We often look to the theater for spectacle and wonder, but in opera, we find pure enchantment. What is it about the marriage of music and the stage that fills us with such bewilderment and passion? How does the sensual space of opera transport us into the realm of dream?
Jean Starobinski considers the allure of several seducers and seductresses from nineteenth-century opera-Monteverdi's Poppea, Handel's Alcina, and Massenet's Manon, among others-and how their stories are woven into the fabric of Western culture. A talented storyteller and renowned critic of literature and music, Starobinski moves from musical analysis and textual exegesis to an investigation of the political, social, and aesthetic scene of Europe at the time. He traces the elements of theater, poetry, painting, sculpture, dance, and music as they occur in operatic performance, and shows how opera's use of narrative genres, especially the fairy tale, in turn influenced many important short stories, novels, and other works.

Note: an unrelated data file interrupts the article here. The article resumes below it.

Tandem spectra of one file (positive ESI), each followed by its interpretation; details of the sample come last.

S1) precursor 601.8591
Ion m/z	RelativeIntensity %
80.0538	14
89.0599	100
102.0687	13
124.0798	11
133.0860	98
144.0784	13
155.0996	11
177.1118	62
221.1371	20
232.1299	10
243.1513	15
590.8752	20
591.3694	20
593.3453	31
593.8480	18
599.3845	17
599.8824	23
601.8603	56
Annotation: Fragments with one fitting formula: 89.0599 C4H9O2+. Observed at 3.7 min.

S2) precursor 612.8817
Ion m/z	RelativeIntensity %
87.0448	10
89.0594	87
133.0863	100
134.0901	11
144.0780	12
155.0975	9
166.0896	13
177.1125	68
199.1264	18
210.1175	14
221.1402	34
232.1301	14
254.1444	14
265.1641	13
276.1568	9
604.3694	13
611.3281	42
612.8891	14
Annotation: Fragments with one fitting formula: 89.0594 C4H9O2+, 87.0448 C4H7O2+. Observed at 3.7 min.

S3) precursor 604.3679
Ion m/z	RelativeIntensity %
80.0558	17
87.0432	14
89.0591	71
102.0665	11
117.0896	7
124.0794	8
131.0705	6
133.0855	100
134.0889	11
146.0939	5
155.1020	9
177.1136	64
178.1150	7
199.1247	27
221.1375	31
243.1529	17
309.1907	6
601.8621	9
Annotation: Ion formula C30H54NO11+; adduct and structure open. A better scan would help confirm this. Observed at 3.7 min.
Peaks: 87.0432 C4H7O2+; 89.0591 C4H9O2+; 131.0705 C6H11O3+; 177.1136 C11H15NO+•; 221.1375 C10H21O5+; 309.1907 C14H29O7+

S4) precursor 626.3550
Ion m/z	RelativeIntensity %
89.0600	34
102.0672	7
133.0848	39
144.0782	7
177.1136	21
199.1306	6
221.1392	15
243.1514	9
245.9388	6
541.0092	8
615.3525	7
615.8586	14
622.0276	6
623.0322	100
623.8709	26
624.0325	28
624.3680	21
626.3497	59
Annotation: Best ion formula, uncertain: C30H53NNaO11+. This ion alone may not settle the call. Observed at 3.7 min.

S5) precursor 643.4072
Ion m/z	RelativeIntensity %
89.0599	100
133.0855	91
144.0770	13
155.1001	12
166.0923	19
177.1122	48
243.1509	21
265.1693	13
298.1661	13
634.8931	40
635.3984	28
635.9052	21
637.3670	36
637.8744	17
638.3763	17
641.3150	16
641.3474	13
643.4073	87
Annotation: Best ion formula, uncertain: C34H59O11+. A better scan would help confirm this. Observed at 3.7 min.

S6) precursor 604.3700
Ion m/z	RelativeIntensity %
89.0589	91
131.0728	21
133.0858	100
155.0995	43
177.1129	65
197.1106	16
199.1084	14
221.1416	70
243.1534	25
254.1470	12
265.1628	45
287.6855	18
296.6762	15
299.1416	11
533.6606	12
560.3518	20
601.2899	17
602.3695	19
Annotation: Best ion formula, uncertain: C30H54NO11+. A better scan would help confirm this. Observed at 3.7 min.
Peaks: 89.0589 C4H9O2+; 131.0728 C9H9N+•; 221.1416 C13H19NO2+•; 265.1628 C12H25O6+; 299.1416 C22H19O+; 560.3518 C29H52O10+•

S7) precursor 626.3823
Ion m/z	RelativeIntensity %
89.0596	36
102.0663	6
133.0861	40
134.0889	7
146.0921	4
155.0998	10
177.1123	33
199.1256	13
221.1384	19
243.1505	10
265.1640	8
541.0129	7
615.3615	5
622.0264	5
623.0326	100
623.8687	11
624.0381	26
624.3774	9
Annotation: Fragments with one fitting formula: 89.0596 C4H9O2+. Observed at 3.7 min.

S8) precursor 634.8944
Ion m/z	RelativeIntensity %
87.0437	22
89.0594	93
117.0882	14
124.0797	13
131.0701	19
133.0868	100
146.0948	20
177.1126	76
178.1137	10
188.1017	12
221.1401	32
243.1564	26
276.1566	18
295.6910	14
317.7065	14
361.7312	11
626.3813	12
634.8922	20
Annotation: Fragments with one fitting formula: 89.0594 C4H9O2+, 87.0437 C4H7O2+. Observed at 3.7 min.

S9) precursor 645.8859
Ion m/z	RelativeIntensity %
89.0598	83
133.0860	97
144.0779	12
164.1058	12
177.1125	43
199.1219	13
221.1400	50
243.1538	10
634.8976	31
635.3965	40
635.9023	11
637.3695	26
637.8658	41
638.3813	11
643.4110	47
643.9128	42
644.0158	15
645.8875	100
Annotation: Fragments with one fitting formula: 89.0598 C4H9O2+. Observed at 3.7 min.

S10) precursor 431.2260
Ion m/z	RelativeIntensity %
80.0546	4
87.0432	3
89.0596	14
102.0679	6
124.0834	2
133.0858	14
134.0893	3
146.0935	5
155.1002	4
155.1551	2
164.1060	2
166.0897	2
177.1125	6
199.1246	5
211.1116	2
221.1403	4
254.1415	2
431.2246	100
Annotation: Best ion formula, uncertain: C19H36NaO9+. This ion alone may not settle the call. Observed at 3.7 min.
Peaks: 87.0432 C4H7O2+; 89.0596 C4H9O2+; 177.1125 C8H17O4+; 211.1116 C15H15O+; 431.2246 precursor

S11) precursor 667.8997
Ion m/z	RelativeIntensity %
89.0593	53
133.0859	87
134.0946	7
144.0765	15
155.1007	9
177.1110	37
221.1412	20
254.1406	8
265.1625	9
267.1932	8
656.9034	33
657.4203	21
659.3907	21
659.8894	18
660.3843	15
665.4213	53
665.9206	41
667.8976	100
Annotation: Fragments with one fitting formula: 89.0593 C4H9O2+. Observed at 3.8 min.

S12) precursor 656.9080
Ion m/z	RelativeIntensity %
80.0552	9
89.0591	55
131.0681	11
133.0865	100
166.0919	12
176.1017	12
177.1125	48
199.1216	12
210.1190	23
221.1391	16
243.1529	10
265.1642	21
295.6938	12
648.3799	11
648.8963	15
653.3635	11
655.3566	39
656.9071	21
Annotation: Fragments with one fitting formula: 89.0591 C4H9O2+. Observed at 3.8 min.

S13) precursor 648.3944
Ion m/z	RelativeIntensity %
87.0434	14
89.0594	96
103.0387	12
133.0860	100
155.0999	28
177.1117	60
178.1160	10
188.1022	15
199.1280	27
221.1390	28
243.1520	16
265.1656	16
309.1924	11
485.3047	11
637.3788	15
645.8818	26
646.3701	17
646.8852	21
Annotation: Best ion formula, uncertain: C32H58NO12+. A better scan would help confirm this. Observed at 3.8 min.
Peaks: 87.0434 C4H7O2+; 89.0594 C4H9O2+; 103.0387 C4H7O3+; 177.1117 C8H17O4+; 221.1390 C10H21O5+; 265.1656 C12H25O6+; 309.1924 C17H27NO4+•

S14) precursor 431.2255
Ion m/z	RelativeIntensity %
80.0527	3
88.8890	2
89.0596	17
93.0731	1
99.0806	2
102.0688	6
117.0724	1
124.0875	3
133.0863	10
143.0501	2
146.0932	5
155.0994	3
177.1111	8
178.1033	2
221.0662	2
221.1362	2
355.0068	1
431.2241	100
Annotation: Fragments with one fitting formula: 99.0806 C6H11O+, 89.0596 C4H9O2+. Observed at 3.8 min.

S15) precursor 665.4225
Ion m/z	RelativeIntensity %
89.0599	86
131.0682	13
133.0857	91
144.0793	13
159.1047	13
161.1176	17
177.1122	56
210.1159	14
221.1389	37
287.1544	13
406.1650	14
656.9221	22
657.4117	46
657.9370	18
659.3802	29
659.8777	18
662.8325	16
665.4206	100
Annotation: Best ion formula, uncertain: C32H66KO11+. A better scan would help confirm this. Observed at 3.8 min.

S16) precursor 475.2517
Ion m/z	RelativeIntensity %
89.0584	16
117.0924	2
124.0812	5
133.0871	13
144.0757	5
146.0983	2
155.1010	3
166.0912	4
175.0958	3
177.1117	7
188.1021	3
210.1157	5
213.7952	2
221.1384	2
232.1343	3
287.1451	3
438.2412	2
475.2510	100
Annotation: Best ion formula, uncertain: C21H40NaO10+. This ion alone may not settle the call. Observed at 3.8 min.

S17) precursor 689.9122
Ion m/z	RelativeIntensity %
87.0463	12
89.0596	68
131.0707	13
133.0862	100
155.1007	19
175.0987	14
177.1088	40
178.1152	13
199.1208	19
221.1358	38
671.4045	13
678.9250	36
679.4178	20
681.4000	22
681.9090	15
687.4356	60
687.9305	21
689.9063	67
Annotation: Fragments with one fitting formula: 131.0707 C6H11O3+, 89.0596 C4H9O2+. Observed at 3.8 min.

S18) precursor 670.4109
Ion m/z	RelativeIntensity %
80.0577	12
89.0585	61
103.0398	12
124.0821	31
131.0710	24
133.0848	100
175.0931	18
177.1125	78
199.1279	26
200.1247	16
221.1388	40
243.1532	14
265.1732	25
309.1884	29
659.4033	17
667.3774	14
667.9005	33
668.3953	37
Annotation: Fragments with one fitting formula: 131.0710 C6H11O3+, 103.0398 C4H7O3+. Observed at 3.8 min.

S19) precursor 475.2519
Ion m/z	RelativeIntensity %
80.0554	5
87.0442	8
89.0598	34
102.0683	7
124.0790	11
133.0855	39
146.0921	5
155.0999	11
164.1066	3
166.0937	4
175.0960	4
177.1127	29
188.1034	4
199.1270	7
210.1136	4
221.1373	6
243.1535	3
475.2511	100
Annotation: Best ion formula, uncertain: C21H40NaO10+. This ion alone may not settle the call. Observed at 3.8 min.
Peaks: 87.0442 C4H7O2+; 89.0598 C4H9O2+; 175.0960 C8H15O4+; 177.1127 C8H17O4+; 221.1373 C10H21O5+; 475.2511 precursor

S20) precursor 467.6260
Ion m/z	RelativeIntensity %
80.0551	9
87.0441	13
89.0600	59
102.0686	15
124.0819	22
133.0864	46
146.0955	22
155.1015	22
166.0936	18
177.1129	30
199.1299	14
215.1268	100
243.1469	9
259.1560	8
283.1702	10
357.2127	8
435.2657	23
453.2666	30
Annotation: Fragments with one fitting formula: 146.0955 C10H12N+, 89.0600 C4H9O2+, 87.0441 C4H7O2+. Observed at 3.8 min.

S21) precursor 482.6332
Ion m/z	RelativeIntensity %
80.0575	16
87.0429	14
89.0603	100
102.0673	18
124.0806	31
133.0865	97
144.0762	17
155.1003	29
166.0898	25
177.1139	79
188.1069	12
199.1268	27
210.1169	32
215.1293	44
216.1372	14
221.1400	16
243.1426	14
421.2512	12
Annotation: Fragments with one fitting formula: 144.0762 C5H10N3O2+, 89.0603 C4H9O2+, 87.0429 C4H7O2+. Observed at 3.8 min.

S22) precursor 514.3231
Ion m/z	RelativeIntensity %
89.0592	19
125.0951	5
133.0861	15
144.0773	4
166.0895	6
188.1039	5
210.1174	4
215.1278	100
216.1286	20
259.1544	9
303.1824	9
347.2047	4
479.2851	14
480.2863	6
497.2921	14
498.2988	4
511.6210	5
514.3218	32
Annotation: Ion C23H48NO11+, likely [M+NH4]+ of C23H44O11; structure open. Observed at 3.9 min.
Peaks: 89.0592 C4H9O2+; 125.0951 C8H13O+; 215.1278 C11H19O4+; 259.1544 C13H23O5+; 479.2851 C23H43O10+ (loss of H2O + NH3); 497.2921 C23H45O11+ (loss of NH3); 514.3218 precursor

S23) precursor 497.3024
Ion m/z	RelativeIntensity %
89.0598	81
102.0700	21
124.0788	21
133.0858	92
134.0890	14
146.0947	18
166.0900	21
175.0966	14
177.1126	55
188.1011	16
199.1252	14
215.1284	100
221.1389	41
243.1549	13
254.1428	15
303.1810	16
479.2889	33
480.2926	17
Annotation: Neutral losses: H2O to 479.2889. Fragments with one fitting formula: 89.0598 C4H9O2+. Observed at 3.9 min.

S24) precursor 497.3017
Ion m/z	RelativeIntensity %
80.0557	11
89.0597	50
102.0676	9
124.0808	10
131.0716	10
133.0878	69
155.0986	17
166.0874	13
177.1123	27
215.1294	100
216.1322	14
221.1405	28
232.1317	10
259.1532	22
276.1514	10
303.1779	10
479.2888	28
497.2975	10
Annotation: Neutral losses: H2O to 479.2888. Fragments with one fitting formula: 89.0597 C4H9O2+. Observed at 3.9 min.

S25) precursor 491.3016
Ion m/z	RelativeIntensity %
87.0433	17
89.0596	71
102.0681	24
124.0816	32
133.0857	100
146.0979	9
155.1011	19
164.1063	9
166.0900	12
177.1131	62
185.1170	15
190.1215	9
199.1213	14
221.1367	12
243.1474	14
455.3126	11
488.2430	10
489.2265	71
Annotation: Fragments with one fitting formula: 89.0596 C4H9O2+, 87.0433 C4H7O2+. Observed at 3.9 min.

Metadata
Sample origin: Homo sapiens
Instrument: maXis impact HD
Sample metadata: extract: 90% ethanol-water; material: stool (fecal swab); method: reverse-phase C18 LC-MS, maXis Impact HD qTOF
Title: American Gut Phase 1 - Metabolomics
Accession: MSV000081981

Nineteenth-century romantics were drawn to opera because of their desire to revive a religious vision of the world that the Enlightenment suppressed. Starobinski revisits the experiences of Rousseau, Stendhal, Hoffmann, Balzac, and Nietzsche, major writers who fell for opera's portrayal of "heaven," the loss of one's love, and the task of the artist, whether composer or performer. Starobinski's critical breadth and depth, as well as his eclectic taste and keen observation, echo such great comparative critics as Erich Auerbach, René Wellek, George Steiner, Harold Bloom, and Angus Fletcher. This spellbinding book will enchant not only fans of the opera, but also those who wish to understand the form's enduring heritage in Western culture.